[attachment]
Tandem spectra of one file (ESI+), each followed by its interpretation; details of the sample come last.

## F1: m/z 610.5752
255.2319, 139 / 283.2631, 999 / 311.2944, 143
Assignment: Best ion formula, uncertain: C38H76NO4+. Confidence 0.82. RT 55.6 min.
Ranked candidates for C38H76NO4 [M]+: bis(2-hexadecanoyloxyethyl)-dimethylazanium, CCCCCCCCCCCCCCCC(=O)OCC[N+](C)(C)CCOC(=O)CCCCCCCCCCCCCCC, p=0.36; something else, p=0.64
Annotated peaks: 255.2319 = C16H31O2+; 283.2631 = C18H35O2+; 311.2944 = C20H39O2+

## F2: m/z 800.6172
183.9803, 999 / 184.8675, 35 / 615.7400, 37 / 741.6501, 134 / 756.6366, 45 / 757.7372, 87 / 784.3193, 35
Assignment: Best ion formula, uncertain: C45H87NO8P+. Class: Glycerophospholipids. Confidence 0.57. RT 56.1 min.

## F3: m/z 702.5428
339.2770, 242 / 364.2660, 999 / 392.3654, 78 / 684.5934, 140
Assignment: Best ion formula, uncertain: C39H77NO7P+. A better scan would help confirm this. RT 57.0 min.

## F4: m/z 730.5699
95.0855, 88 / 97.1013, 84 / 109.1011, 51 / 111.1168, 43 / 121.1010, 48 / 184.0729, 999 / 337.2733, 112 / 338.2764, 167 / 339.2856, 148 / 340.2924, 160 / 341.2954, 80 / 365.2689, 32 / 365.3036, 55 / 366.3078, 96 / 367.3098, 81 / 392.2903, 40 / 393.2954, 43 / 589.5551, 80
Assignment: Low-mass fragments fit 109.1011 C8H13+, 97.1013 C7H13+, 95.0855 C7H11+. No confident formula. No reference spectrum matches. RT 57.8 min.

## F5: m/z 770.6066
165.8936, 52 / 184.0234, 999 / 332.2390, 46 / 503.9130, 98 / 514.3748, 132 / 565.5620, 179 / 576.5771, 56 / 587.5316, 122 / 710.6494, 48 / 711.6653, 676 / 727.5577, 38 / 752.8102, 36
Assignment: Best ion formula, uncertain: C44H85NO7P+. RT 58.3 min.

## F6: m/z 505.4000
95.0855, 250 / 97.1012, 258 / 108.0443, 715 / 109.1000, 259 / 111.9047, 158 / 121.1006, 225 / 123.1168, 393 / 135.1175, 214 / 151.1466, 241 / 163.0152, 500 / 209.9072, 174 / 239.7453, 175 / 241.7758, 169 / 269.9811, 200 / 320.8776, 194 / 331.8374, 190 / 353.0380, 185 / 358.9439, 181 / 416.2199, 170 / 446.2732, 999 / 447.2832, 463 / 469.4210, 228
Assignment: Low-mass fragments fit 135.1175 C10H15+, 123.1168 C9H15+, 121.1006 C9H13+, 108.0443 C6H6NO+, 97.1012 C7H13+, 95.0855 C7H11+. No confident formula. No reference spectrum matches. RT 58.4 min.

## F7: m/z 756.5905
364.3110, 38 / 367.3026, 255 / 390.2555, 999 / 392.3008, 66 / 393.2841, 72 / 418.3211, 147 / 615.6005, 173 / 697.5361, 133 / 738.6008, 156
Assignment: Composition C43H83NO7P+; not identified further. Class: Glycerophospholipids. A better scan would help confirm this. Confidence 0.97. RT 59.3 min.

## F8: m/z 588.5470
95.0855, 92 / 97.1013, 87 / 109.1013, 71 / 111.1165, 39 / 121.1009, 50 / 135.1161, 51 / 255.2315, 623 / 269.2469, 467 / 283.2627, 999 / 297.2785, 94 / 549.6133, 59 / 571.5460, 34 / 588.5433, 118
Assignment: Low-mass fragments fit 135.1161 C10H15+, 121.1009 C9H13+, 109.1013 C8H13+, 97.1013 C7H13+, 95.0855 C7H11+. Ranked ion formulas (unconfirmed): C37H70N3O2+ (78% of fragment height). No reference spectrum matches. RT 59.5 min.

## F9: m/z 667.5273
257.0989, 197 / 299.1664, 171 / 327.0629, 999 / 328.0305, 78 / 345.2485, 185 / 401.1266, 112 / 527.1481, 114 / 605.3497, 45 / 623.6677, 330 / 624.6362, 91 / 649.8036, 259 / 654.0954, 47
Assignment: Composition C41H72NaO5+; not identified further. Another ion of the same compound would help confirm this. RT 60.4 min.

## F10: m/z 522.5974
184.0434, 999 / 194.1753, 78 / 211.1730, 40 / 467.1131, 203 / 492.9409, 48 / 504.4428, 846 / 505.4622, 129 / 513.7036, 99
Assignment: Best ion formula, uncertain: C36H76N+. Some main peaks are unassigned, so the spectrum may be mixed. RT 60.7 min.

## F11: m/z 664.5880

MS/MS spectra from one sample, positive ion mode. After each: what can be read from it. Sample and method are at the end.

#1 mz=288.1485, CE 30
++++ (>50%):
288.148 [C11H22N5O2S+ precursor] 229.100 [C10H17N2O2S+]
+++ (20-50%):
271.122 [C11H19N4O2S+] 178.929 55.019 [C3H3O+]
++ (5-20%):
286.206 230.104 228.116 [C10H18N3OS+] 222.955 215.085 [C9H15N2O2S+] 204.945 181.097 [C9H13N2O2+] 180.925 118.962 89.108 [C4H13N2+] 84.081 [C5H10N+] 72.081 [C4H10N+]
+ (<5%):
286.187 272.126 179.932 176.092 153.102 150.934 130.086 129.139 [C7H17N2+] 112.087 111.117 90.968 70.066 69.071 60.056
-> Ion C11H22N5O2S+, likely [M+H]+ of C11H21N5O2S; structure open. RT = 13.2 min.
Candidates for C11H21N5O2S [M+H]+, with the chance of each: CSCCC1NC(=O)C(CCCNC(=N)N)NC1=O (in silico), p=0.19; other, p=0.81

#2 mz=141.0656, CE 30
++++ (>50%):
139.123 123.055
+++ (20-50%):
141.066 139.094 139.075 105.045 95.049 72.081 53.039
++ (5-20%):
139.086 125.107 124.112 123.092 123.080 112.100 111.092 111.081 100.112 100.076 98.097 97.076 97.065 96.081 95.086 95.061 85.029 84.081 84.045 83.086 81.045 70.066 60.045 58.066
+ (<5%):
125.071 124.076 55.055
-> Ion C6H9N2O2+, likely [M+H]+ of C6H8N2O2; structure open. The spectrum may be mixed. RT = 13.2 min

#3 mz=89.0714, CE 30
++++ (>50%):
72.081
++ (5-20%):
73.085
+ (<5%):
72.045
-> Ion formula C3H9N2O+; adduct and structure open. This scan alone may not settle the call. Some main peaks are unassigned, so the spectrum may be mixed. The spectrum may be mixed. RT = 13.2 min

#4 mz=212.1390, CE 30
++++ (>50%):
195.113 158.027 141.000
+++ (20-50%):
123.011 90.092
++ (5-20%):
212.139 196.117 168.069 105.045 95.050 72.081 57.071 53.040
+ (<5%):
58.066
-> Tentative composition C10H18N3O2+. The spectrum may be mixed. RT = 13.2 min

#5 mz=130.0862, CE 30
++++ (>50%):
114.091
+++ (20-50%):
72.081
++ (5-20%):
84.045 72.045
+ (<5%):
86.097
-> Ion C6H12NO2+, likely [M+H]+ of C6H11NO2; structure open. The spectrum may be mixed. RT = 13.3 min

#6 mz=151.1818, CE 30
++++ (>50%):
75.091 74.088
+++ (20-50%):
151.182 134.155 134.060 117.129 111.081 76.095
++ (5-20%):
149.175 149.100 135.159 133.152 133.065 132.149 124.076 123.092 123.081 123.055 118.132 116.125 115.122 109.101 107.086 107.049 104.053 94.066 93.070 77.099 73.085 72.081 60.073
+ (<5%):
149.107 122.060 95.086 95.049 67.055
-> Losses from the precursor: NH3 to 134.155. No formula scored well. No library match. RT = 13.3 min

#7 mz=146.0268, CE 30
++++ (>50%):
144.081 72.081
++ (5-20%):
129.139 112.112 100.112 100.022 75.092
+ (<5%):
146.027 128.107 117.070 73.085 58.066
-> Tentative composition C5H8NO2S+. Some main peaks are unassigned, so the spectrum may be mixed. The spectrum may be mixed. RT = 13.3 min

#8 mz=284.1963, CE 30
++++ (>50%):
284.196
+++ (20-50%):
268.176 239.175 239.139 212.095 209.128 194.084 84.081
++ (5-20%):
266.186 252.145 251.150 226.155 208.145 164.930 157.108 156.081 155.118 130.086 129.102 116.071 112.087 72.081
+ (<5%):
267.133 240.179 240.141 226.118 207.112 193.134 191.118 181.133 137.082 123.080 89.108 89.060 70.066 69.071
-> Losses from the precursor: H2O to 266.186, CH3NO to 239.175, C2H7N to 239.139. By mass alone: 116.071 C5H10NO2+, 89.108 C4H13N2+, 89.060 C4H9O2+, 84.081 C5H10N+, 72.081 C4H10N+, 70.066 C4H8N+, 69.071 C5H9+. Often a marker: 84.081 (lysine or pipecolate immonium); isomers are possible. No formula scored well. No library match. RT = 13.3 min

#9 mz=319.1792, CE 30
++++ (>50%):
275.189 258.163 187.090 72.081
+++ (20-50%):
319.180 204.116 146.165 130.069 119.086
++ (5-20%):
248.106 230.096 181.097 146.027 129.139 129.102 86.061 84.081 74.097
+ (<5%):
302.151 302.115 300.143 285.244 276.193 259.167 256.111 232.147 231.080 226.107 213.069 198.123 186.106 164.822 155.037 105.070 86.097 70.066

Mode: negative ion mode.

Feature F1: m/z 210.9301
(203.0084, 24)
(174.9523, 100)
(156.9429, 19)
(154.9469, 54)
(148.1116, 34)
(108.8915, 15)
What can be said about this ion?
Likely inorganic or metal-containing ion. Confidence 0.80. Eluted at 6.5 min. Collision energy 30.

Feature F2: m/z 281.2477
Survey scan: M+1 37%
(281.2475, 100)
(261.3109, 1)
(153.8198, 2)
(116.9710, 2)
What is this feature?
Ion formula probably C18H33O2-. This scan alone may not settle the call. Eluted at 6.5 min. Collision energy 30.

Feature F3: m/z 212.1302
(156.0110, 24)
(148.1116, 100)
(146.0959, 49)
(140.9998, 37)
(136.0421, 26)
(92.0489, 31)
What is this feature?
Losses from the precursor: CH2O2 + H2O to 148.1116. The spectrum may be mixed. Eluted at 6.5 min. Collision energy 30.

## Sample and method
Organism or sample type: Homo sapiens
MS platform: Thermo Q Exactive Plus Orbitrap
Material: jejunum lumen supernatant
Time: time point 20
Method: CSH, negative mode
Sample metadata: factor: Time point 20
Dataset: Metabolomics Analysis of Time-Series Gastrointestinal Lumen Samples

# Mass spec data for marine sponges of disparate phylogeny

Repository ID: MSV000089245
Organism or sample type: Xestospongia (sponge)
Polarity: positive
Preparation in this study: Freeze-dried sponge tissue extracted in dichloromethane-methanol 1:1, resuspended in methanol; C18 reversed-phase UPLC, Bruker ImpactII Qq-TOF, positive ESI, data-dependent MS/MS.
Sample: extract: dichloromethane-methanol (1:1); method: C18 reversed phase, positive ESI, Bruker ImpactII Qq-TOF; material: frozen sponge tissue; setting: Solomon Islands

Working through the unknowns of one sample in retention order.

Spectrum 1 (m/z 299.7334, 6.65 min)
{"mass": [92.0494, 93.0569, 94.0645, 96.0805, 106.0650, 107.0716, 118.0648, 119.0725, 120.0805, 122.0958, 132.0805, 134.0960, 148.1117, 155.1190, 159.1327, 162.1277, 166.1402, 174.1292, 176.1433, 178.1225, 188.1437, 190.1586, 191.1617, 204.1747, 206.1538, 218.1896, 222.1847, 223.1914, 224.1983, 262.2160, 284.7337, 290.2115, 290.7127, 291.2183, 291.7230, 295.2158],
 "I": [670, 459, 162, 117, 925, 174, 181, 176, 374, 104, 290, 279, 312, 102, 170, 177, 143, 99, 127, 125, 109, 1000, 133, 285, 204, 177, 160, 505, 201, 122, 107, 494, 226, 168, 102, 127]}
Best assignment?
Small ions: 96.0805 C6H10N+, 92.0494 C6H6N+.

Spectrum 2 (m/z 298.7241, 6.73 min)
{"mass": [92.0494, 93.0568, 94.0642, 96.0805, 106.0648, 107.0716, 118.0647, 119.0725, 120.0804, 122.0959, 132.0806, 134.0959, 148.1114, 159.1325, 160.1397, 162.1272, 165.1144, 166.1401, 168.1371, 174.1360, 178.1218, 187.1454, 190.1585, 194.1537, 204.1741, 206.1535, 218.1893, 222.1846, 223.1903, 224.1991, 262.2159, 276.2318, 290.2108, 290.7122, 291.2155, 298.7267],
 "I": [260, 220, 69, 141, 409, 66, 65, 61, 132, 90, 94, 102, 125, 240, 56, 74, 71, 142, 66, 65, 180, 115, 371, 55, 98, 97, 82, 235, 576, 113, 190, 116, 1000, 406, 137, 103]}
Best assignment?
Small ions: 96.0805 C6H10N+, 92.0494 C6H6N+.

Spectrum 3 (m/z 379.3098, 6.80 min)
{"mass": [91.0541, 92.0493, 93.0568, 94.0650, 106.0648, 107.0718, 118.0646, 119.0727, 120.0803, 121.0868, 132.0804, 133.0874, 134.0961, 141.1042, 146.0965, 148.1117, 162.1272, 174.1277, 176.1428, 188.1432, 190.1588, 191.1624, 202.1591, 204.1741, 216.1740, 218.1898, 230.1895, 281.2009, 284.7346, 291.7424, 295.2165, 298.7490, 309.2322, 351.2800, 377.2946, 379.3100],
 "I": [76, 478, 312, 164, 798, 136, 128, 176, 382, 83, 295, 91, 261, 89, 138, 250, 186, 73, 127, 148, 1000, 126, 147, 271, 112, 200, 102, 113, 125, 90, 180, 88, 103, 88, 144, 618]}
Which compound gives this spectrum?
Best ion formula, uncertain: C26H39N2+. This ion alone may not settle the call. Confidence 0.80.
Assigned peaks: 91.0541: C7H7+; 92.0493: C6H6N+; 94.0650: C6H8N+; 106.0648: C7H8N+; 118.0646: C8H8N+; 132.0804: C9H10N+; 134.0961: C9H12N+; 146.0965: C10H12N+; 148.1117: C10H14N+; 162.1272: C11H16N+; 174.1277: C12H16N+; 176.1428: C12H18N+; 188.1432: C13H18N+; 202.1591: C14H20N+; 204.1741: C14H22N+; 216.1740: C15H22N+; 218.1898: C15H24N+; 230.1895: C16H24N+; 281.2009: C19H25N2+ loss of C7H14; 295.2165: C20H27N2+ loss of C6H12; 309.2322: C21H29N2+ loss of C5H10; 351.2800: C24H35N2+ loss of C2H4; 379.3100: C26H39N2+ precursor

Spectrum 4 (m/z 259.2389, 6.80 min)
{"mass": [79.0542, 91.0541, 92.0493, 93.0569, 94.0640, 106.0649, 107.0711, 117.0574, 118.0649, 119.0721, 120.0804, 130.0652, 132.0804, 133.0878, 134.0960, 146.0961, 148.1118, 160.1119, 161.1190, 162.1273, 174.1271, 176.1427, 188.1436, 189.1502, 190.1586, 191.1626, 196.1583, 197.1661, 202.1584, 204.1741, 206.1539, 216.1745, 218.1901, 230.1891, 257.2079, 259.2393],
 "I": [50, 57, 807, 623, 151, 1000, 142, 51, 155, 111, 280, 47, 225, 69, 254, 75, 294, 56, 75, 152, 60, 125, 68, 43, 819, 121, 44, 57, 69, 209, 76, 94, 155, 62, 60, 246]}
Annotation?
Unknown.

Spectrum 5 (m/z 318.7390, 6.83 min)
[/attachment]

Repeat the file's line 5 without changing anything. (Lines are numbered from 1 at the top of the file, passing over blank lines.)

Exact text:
Ranked candidates for C38H76NO4 [M]+: bis(2-hexadecanoyloxyethyl)-dimethylazanium, CCCCCCCCCCCCCCCC(=O)OCC[N+](C)(C)CCOC(=O)CCCCCCCCCCCCCCC, p=0.36; something else, p=0.64